In the grips of a global pandemic — one thats impact may well last for several years — established educational institutions are facing increasing pressure to save money, sweat their assets, and find new ways to deliver teaching and learning to a population of students spread across the globe; each with their own unique needs and challenging circumstances.
The rhetoric of these institutions, at least here in the UK, has changed from a focus on growth and prestige, to a focus on sustainability, engagement, and cost saving measures. This is mostly due to a significant drop in student numbers. Not only will there be less money coming in, but that money is going to need to stretch a lot further than it ever has before. We’ll need to make the most of the spaces, equipment, and expertise available and leverage existing resources in innovative ways to deliver an educational experience that’s as good as, if not better than, it’s been in the past. Only this time we’ll need to do it for a fraction of the cost, while providing hybrid learning experiences at scales never before attempted. No pressure. 😉
Sound familiar? This focus on doing more with less is the essence of frugal innovation1, or in this case, teaching more with less, and it’s the foundation that frugal education is built upon.
Frugal approaches to education are becoming even more important as the world changes to adapt to new norms. Many educators and learners have already embraced frugal approaches to great success2; some out of necessity, others out of choice, but each application provides insights into new methods and practices for delivering high-quality, sustainable, and positively disruptive education across all nations; regardless of wealth, stature, or power.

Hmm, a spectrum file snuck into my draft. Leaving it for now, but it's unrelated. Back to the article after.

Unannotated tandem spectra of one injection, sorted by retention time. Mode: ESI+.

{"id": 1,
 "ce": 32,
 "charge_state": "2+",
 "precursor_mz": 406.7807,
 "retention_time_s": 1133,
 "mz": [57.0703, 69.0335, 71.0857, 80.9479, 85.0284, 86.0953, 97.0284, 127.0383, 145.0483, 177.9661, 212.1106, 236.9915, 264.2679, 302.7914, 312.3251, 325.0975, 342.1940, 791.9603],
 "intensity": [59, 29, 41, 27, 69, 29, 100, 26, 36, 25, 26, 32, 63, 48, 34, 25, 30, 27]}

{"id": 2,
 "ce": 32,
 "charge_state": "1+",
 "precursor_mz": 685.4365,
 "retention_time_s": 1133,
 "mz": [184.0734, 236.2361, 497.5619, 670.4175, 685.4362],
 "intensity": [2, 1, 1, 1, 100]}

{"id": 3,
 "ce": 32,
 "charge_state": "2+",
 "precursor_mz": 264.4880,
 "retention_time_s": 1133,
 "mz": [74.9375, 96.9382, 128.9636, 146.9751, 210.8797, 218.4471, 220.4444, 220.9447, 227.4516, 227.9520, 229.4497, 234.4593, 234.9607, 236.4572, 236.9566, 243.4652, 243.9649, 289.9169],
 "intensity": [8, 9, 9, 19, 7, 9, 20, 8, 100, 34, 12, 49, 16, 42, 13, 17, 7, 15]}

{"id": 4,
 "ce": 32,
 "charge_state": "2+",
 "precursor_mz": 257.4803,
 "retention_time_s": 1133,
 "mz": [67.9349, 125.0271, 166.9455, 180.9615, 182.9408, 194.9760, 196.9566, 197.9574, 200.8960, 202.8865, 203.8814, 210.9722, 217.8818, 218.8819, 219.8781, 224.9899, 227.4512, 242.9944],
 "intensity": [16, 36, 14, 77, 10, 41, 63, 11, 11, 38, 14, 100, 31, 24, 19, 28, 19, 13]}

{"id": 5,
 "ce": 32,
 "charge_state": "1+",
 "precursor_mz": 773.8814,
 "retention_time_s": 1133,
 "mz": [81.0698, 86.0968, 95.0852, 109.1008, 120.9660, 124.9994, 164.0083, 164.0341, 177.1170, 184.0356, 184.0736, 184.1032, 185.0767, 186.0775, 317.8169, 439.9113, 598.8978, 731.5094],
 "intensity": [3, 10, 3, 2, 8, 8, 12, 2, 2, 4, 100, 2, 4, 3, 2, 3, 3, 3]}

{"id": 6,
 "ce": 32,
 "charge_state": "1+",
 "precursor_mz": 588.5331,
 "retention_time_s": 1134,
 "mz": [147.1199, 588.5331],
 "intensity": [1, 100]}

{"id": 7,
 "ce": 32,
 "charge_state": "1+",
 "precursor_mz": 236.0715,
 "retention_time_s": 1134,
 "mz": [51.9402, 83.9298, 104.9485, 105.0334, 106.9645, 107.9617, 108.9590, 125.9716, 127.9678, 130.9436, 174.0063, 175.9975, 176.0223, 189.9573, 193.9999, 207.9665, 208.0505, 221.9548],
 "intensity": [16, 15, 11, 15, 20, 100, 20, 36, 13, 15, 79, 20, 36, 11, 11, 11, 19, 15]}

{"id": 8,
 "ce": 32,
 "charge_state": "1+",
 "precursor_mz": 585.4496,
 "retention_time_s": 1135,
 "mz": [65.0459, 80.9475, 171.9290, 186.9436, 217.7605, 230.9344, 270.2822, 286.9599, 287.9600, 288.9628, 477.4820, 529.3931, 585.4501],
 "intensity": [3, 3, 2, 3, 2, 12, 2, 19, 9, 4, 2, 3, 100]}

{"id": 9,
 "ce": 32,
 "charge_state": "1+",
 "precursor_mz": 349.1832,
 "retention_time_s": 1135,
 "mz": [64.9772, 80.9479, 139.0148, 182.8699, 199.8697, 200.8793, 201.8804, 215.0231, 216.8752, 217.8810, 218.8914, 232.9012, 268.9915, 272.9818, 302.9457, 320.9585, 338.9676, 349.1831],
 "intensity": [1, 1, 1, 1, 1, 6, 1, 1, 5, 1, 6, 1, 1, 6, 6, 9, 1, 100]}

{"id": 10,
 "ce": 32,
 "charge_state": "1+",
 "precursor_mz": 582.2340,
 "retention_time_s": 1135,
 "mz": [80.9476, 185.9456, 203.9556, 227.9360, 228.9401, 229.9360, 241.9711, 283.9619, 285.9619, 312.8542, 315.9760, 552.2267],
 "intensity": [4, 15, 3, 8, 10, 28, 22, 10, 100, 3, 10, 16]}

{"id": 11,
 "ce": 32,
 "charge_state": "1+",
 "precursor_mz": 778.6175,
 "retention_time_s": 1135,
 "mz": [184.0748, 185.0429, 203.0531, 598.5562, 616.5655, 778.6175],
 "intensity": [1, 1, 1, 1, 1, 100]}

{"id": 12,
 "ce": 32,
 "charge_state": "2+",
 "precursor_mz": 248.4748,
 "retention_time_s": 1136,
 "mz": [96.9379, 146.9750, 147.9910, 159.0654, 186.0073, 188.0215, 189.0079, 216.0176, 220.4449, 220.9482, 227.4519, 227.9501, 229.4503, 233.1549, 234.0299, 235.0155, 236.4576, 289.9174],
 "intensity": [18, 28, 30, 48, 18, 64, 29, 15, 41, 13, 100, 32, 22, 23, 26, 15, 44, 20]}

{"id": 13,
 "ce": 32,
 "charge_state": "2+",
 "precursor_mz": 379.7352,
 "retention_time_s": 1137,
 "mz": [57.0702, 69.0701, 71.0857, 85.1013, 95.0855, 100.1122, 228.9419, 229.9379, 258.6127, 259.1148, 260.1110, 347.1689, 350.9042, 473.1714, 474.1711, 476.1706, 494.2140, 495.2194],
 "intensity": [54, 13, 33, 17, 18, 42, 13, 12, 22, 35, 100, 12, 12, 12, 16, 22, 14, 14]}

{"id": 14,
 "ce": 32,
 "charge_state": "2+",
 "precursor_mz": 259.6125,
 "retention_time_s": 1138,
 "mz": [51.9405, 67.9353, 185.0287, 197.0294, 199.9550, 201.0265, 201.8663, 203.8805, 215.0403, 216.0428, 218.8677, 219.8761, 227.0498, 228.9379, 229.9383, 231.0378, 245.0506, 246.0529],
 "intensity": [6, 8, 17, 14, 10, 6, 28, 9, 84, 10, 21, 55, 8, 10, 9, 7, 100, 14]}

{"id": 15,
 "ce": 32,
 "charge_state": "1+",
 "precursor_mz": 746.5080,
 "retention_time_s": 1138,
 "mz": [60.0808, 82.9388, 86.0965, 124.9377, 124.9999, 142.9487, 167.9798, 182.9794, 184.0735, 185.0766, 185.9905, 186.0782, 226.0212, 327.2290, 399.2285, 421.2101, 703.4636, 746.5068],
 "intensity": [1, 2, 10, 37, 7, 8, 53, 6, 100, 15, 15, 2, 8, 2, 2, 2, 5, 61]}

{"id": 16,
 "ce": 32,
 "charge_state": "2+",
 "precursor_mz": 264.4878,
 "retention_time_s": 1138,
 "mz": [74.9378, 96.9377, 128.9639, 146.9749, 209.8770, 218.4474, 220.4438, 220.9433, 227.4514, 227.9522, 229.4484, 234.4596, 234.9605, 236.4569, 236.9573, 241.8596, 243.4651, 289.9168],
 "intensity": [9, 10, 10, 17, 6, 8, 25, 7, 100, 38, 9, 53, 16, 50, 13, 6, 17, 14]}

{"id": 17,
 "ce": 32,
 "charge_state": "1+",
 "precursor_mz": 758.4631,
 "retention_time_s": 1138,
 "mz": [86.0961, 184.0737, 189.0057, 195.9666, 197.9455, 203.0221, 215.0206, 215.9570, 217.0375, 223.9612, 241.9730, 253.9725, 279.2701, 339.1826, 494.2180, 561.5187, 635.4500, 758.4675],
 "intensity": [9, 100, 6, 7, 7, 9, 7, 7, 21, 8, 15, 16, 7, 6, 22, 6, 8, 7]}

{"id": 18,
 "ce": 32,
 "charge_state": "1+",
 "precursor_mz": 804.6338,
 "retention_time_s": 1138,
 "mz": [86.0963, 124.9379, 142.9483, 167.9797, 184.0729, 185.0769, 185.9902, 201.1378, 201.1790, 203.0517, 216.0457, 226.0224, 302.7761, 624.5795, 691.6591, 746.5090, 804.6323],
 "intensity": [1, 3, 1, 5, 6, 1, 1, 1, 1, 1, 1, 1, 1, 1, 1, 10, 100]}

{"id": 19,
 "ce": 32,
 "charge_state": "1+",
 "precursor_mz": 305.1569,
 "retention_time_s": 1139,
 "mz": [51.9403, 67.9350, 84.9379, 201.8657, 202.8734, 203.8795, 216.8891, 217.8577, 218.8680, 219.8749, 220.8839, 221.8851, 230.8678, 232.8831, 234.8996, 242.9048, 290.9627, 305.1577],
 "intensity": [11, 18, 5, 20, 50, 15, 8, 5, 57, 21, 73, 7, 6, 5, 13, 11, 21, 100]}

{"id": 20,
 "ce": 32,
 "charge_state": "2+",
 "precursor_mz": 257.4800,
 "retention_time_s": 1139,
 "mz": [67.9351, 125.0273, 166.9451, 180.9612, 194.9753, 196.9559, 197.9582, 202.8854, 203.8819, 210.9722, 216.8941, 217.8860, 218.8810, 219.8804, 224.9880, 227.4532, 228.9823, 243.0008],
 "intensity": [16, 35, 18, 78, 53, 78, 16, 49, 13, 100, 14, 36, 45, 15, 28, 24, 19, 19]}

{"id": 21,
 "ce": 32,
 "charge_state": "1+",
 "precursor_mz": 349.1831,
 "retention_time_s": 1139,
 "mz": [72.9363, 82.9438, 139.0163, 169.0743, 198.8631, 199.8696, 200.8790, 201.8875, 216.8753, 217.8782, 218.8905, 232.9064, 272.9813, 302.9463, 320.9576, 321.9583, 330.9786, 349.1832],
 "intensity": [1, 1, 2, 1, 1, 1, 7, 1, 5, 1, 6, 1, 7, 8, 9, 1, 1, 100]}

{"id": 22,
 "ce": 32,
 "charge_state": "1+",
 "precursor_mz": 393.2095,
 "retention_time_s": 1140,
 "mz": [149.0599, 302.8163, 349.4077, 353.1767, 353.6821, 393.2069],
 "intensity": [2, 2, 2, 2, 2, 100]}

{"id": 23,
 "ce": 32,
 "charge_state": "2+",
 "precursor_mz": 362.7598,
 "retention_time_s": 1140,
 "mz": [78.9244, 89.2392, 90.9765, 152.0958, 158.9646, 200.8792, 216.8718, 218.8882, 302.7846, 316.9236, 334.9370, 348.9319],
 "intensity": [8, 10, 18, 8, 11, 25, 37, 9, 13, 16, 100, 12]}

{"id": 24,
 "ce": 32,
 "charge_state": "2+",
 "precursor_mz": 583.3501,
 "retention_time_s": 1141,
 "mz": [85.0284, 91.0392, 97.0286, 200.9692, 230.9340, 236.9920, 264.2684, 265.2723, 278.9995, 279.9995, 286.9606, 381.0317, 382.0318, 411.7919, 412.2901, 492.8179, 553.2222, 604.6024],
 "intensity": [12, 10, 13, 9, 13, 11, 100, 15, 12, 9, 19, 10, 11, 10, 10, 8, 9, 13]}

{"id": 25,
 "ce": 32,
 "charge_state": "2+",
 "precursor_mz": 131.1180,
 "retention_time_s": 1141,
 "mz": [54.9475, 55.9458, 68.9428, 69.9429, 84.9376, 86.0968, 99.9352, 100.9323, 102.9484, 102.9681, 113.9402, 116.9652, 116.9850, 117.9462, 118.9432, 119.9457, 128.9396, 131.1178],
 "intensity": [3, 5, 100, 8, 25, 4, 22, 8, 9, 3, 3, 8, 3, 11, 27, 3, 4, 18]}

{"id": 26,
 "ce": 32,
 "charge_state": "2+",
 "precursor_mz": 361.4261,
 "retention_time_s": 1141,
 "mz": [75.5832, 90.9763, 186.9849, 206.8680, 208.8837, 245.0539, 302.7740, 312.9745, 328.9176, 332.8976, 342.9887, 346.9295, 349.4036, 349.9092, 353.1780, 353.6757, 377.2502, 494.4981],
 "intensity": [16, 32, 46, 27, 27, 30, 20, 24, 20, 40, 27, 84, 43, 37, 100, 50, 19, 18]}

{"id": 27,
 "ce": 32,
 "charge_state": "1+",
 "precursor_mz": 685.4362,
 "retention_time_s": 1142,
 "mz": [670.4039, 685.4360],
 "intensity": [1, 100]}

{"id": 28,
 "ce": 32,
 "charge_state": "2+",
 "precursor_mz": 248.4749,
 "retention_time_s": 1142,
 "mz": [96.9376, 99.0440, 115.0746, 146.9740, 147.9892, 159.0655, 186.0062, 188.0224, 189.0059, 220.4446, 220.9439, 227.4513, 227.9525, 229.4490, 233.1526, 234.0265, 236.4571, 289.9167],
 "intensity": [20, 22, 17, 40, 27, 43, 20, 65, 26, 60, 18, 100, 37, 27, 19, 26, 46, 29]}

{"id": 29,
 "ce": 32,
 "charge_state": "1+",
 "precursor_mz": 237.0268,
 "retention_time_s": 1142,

It’s the wake up call that was needed, just not under circumstances one would ever wish for. It’s sad that it had to happen this way, but I’m glad to see the focus begin to shift away from an investment in growth and towards an investment in sustainability.
As all nations — regardless of size, wealth, culture, or politics — face the challenge of adapting their practices to deliver quality education in the wake of a world-changing pandemic, I believe we have a huge amount to learn from each other. I also believe that constraint breeds creativity, and it will be those who leverage available resources in new and novel ways that will provide some of the most innovative solutions for providing sustainable and accessible education for all.
This pandemic may well be the great leveller for education. We have a shared goal and I’m excited to see what we can collectively create within these new constraints we all face.
- Frugal Innovation: How to do More With Less by Navi Radjou & Jaideep Prabhu
- “Charles Leadbeater went looking for radical new forms of education — and found them in the slums of Rio and Kibera, where some of the world’s poorest kids are finding transformative new ways to learn.” A truly inspiring video from 2010 highlighting the future challenges of education and the potential for positive change through disruptive innovation and frugal thinking. Here we are, a decade later, and the call to action this video represents is as vital as it’s ever been.